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Effects of angiotensin II on the cerebral circulation: role of oxidative stress.

De Silva TM, Faraci FM - Front Physiol (2013)

Bottom Line: Angiotensin II (Ang II) is the main effector peptide of the renin-angiotensin system (RAS) and plays a critical role in promoting oxidative stress in the vasculature.Importantly, many of the aforementioned effects have been shown to be dependent on NADPH oxidases.This review will focus on our current understanding of the contribution of Ang II and NADPH oxidases to oxidative stress in the cerebral circulation.

View Article: PubMed Central - PubMed

Affiliation: Department of Internal Medicine, Cardiovascular Center, The University of Iowa Carver College of Medicine Iowa City, IA, USA.

ABSTRACT
Oxidative stress has emerged as a key component of many diseases that affect the vasculature. Oxidative stress is characterized as a cellular environment where the generation of oxidant molecules overwhelms endogenous anti-oxidant defense mechanisms. NADPH oxidases are a family of enzymes whose primary purpose is generation of reactive oxygen species (oxidant molecules) and therefore are likely to be key contributors to oxidative stress. Hypertension is associated with oxidative stress in the vasculature and is a major risk factor for stroke and cognitive abnormalities. Angiotensin II (Ang II) is the main effector peptide of the renin-angiotensin system (RAS) and plays a critical role in promoting oxidative stress in the vasculature. In the cerebral circulation, Ang II has been implicated in reactive oxygen species generation, alterations to vasomotor function, impaired neurovascular coupling, inflammation, and vascular remodeling. Furthermore, studies in humans have shown that cerebral blood flow is altered during hypertension and therapeutically targeting the RAS improves cerebral blood flow. Importantly, many of the aforementioned effects have been shown to be dependent on NADPH oxidases. Thus, Ang II, NADPH oxidases and oxidative stress are likely to play key roles in the pathogenesis of hypertension and associated cerebrovascular disease. This review will focus on our current understanding of the contribution of Ang II and NADPH oxidases to oxidative stress in the cerebral circulation.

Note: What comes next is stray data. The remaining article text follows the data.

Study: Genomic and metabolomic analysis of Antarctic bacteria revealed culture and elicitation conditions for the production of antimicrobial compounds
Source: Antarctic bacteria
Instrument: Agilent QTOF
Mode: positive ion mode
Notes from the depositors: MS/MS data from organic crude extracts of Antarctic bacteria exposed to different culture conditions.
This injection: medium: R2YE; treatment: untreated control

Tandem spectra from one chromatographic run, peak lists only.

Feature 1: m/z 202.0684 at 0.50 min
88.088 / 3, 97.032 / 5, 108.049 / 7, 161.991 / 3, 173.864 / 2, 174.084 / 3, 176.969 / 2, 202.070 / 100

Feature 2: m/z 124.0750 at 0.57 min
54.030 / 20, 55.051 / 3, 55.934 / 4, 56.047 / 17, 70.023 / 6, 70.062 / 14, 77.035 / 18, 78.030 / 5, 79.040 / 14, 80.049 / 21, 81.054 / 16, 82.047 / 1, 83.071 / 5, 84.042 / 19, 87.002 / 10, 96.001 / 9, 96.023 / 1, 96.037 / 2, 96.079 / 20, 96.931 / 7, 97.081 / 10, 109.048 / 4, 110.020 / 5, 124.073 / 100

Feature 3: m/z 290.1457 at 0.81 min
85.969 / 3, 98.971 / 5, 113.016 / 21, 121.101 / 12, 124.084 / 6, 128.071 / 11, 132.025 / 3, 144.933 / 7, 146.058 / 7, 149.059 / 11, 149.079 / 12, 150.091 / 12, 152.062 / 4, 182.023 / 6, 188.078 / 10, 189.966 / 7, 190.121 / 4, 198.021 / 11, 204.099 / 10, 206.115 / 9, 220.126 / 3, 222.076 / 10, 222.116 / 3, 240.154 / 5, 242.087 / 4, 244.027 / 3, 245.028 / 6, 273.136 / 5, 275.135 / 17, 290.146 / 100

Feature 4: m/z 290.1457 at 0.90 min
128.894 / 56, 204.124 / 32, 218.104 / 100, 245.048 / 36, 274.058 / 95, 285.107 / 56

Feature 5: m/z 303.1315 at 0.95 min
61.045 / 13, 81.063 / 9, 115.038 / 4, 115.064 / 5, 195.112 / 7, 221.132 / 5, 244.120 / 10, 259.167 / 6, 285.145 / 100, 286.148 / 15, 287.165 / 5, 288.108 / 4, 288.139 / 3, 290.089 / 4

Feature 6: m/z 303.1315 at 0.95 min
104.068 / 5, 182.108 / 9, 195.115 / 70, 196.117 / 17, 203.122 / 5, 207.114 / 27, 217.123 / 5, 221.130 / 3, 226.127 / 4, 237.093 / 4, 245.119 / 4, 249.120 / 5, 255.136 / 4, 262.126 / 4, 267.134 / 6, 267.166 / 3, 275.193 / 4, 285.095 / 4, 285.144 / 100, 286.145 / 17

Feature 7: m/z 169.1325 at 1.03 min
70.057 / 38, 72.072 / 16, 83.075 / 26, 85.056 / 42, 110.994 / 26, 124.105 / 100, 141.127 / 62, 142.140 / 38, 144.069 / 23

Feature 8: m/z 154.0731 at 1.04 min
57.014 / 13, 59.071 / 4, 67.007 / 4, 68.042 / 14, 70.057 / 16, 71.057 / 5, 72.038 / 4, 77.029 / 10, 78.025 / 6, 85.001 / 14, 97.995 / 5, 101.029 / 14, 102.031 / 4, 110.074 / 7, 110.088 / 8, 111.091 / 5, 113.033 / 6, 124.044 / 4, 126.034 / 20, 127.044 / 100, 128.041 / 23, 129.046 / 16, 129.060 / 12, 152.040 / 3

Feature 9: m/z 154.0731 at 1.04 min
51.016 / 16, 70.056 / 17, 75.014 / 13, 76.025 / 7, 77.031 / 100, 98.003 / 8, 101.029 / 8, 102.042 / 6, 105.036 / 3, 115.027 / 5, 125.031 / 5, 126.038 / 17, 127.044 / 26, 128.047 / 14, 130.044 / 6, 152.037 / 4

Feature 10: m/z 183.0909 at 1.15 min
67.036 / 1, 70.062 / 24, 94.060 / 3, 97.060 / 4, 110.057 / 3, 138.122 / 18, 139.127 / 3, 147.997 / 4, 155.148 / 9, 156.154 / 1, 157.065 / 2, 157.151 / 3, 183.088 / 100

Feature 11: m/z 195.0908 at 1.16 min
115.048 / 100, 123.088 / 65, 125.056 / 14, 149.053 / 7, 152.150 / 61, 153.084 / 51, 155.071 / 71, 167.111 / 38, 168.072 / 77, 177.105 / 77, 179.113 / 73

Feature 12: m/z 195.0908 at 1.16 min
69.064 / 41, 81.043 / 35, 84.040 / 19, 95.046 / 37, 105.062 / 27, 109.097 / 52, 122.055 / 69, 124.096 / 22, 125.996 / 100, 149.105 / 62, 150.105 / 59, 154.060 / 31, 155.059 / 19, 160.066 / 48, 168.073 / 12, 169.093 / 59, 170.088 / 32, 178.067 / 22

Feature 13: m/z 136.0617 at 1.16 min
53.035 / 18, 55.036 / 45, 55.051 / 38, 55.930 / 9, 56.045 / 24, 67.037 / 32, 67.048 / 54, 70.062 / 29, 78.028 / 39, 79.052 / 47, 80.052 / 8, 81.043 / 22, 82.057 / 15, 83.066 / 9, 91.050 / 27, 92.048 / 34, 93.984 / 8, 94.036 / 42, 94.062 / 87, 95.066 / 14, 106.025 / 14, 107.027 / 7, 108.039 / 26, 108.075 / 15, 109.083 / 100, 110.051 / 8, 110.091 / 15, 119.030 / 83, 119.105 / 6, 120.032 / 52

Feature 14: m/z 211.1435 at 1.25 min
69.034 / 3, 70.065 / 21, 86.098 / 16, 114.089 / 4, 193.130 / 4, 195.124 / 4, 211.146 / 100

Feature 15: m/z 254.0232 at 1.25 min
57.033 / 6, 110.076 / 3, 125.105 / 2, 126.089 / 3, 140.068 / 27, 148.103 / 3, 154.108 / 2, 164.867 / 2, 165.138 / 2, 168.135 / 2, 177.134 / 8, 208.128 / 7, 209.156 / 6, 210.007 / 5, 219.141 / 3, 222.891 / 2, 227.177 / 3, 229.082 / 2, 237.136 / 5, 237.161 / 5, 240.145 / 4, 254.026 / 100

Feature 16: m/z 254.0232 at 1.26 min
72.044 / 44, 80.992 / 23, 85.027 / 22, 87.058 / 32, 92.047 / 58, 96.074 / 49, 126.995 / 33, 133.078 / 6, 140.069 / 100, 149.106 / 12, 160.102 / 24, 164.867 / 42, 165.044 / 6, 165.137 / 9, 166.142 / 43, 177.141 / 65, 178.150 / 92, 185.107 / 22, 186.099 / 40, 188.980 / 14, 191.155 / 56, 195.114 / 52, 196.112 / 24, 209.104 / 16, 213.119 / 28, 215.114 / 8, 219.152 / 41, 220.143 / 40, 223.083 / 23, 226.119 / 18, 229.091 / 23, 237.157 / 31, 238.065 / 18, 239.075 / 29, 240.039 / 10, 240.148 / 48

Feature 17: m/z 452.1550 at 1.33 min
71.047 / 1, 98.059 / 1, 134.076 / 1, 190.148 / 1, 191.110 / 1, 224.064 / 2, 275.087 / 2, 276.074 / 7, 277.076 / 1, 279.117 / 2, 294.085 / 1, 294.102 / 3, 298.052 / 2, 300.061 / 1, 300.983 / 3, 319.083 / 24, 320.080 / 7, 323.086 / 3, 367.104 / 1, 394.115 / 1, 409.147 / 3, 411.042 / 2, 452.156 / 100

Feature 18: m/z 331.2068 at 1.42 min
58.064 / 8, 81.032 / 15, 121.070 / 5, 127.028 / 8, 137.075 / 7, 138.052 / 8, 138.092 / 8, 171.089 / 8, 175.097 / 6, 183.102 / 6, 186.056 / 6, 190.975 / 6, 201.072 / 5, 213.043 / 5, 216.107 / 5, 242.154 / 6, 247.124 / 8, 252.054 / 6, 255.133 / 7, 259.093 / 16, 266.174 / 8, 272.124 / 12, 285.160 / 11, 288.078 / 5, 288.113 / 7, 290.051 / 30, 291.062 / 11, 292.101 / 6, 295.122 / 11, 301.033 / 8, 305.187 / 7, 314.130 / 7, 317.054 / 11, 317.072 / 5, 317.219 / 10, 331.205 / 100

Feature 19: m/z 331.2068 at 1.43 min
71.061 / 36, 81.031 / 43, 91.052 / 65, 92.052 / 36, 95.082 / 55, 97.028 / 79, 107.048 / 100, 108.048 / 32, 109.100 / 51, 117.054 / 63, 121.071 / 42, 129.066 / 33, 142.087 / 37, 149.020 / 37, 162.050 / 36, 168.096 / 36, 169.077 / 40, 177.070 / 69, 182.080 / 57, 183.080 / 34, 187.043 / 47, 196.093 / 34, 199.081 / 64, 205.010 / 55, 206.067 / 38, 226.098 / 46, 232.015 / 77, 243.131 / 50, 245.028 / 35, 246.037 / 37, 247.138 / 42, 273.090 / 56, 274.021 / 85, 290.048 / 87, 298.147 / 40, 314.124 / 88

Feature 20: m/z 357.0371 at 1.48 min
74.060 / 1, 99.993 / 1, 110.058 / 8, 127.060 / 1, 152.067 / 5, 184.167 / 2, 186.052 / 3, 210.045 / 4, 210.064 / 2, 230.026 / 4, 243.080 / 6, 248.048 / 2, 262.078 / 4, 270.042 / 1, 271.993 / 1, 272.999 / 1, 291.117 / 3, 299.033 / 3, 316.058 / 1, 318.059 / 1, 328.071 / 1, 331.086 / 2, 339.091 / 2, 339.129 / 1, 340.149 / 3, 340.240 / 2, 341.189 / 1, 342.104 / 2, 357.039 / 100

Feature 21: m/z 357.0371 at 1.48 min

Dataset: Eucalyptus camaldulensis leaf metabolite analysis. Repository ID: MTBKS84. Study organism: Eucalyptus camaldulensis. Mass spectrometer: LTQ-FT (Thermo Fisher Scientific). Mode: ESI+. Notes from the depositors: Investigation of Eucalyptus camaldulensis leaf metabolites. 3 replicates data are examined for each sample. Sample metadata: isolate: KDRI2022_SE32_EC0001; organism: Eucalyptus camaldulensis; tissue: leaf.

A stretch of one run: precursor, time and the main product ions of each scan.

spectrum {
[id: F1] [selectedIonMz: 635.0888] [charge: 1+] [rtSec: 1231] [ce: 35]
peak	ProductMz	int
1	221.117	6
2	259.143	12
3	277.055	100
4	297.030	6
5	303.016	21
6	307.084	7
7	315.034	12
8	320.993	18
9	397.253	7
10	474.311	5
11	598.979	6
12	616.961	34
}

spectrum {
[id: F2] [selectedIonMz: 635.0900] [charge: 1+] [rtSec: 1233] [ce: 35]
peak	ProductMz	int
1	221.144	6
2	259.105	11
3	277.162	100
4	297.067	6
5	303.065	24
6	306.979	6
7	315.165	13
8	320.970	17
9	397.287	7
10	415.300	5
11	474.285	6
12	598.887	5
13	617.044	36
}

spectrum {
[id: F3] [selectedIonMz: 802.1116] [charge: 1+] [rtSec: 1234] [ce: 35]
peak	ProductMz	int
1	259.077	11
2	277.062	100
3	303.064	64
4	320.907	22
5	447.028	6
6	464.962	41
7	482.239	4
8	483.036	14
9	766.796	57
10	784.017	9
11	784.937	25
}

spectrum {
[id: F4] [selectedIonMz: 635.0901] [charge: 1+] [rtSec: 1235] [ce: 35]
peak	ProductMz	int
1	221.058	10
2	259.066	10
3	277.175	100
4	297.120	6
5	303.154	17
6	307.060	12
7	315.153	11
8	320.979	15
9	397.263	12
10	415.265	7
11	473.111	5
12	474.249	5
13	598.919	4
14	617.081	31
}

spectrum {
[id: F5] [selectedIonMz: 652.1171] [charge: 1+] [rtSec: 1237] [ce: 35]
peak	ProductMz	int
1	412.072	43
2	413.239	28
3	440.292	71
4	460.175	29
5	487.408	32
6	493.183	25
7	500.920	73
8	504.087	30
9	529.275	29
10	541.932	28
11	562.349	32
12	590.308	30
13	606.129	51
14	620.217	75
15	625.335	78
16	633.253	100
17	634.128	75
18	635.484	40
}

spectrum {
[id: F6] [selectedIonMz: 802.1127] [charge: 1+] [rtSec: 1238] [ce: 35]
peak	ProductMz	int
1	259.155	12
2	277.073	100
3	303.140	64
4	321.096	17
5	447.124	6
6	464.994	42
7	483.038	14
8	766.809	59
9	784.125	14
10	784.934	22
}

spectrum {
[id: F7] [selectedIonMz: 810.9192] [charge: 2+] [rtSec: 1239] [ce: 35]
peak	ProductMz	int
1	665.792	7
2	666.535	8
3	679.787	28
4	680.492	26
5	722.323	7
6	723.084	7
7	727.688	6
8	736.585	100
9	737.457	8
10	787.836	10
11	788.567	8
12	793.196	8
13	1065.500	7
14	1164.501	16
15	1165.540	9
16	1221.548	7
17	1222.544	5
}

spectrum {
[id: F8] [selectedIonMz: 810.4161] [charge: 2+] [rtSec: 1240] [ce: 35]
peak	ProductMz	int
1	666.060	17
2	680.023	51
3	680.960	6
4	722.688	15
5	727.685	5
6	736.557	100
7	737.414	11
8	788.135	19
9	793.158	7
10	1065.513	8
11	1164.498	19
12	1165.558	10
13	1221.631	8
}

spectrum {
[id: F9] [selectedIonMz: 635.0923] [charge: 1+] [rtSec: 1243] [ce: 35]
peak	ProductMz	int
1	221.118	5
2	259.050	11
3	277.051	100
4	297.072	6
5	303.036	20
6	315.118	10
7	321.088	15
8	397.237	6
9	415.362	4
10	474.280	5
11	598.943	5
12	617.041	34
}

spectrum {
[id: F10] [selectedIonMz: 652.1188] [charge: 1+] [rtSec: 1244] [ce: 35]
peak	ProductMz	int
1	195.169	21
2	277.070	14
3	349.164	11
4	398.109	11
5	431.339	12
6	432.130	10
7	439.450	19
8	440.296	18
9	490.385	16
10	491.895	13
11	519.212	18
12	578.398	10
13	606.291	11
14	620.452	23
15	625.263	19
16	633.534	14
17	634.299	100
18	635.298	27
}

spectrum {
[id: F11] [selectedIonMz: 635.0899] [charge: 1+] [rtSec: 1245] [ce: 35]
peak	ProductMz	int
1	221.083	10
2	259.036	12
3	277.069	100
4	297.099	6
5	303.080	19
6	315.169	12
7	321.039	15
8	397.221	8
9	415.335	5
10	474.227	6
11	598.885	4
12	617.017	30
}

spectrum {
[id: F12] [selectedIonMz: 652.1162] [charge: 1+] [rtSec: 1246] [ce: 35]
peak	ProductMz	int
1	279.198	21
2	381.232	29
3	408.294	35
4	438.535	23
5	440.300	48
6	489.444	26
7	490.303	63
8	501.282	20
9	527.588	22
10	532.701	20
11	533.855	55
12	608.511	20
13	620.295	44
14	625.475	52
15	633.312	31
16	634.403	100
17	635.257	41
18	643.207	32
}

No MeSH data available.


Related in: MedlinePlus

Angiotensin II (Ang II) promotes oxidative stress in the vasculature via stimulation of AT1 receptors and subsequent activation of NADPH oxidases. Oxidative stress contributes to blood-brain barrier (BBB) dysfunction, impairment of vasodilation and neurovascular coupling, and promotes inward vascular remodeling and inflammation. Overall, these effects contribute to reductions in cerebral blood flow, which can lead to dementia and increased susceptibility for stroke and lessen recovery following stroke or other forms of brain injury.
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Figure 2: Angiotensin II (Ang II) promotes oxidative stress in the vasculature via stimulation of AT1 receptors and subsequent activation of NADPH oxidases. Oxidative stress contributes to blood-brain barrier (BBB) dysfunction, impairment of vasodilation and neurovascular coupling, and promotes inward vascular remodeling and inflammation. Overall, these effects contribute to reductions in cerebral blood flow, which can lead to dementia and increased susceptibility for stroke and lessen recovery following stroke or other forms of brain injury.